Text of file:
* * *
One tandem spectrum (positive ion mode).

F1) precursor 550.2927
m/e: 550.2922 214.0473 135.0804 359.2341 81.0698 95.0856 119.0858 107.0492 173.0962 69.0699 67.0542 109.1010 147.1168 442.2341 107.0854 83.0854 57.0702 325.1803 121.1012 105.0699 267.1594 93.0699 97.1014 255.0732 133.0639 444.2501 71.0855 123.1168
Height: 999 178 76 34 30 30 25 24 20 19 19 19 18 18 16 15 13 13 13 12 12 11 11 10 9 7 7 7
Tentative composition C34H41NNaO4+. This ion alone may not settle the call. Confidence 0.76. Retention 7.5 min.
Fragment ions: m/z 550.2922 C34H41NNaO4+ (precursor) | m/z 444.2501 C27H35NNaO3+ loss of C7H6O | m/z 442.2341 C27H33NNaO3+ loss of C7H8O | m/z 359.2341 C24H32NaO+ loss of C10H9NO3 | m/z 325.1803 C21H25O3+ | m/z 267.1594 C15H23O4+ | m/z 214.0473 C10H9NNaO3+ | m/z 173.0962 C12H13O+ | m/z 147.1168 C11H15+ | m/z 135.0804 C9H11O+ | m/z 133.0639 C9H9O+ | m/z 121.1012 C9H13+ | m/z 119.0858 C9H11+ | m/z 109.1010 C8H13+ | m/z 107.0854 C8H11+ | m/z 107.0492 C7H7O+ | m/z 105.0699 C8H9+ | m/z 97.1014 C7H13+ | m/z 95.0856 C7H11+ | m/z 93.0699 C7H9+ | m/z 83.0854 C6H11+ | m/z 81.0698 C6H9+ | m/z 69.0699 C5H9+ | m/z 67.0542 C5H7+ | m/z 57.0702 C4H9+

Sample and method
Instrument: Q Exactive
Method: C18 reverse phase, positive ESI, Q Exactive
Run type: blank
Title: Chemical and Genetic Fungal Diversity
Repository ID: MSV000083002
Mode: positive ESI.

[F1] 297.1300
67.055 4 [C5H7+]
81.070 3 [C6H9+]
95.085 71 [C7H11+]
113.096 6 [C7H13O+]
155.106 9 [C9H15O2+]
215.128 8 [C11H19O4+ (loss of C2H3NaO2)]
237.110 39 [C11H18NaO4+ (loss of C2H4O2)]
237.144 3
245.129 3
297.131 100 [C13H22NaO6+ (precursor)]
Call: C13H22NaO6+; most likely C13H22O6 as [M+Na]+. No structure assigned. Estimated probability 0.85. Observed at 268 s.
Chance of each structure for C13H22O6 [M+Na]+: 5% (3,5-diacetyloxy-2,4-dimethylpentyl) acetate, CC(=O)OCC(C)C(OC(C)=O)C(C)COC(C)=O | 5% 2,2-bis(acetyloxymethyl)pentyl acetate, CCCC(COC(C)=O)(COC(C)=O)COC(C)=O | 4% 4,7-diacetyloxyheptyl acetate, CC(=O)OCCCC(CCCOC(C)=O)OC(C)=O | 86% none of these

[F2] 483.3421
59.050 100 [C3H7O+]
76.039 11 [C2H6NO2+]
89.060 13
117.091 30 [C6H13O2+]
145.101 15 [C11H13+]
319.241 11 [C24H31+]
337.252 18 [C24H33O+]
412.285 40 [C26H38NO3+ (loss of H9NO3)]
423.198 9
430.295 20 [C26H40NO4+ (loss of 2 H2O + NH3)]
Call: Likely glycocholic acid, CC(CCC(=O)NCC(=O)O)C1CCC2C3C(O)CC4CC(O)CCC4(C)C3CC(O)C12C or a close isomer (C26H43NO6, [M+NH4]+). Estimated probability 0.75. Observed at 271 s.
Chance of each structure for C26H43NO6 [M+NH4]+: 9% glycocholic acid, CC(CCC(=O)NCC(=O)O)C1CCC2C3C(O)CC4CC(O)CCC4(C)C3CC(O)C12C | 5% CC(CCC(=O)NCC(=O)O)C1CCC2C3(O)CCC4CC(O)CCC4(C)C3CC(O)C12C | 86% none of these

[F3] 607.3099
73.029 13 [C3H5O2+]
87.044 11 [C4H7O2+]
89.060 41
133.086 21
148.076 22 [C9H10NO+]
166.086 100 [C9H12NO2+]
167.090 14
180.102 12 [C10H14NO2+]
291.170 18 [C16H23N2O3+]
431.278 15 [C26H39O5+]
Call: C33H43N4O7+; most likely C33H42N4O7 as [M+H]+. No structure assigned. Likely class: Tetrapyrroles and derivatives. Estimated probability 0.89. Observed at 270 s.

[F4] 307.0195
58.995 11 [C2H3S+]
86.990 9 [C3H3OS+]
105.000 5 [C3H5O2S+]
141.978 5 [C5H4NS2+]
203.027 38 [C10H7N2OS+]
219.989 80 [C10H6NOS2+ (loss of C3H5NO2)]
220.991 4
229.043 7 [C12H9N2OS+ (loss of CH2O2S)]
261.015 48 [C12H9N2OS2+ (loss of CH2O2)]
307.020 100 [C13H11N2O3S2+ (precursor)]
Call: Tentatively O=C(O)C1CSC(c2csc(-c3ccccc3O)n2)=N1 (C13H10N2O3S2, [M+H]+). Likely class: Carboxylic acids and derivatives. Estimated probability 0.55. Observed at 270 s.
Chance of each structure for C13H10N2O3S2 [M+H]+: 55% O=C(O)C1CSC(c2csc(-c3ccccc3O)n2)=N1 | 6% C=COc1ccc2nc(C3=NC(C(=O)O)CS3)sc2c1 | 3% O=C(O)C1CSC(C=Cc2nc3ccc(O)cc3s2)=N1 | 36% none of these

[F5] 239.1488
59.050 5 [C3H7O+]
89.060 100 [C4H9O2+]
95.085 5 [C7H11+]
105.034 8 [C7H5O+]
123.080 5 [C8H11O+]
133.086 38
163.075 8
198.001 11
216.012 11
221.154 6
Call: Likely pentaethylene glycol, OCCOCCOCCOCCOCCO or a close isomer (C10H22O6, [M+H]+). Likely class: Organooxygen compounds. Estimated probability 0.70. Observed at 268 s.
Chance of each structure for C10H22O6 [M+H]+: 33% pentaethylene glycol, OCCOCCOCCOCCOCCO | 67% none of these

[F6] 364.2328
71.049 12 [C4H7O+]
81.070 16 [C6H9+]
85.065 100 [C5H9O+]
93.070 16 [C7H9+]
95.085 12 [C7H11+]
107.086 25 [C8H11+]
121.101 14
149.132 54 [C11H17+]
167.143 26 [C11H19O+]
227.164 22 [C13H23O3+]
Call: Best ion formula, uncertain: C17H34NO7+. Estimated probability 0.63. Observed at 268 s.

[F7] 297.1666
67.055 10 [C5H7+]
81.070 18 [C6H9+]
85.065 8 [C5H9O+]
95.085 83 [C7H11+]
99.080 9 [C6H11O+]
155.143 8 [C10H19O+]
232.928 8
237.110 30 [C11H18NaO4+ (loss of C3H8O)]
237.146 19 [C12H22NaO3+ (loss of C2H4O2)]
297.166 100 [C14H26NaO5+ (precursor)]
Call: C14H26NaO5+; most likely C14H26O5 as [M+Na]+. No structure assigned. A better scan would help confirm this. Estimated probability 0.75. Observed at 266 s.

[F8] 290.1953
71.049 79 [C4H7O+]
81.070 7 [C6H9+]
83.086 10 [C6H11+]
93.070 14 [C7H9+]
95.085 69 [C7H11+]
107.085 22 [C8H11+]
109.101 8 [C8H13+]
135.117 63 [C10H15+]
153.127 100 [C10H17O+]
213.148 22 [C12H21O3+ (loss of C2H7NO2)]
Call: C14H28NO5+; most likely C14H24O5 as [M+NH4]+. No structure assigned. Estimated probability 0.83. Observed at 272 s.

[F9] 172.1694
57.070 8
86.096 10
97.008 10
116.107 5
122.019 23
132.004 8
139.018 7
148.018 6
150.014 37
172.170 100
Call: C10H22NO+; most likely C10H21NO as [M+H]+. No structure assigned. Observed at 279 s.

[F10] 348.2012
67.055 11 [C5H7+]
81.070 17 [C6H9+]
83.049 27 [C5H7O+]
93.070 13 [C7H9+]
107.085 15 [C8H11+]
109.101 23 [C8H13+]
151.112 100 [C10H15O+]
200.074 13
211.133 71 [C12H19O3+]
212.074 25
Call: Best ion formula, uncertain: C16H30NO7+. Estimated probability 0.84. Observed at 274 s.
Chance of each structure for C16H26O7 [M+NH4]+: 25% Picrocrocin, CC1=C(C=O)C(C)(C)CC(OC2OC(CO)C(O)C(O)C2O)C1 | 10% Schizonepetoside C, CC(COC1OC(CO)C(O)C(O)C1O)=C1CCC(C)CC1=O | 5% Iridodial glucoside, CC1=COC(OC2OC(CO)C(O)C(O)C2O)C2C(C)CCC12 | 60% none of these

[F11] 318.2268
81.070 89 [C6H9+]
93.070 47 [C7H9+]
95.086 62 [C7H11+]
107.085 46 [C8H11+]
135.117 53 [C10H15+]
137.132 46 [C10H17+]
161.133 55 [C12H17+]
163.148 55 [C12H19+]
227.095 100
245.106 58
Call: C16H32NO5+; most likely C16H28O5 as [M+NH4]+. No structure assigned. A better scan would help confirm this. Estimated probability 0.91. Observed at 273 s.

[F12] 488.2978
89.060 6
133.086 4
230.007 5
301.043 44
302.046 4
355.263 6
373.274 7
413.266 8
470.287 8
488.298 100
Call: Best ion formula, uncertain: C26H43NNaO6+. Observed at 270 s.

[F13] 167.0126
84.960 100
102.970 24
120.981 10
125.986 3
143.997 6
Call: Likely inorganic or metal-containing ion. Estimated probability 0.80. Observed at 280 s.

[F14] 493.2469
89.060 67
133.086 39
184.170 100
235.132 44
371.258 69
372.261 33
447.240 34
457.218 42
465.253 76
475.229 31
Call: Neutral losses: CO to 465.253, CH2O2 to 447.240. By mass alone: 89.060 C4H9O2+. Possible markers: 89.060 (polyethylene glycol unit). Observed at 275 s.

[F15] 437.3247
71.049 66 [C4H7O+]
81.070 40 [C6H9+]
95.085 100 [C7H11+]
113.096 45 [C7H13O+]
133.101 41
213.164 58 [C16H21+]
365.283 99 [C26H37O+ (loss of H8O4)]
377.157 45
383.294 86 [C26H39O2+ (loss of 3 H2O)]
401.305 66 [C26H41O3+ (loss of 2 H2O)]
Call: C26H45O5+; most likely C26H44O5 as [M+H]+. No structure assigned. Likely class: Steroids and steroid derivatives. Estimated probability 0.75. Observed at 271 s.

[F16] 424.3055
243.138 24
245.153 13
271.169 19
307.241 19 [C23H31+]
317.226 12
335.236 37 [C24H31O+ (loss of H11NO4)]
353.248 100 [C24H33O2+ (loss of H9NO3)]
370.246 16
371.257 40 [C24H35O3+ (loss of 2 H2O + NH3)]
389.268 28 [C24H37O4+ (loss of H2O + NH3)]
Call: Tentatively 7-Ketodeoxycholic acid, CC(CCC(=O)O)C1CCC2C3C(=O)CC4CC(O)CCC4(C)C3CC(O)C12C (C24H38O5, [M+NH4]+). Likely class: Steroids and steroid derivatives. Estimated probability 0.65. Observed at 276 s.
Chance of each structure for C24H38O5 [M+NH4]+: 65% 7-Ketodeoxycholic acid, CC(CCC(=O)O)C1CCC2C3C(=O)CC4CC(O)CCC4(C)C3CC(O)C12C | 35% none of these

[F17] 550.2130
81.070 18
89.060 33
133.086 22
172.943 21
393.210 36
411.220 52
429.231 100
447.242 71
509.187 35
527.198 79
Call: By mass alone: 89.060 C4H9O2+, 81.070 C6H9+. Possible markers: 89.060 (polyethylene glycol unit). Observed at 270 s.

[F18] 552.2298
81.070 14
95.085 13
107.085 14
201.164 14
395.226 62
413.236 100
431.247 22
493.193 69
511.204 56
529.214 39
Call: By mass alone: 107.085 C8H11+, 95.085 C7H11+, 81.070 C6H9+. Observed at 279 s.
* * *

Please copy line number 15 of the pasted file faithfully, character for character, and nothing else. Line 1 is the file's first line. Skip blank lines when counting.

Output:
67.055 4 [C5H7+]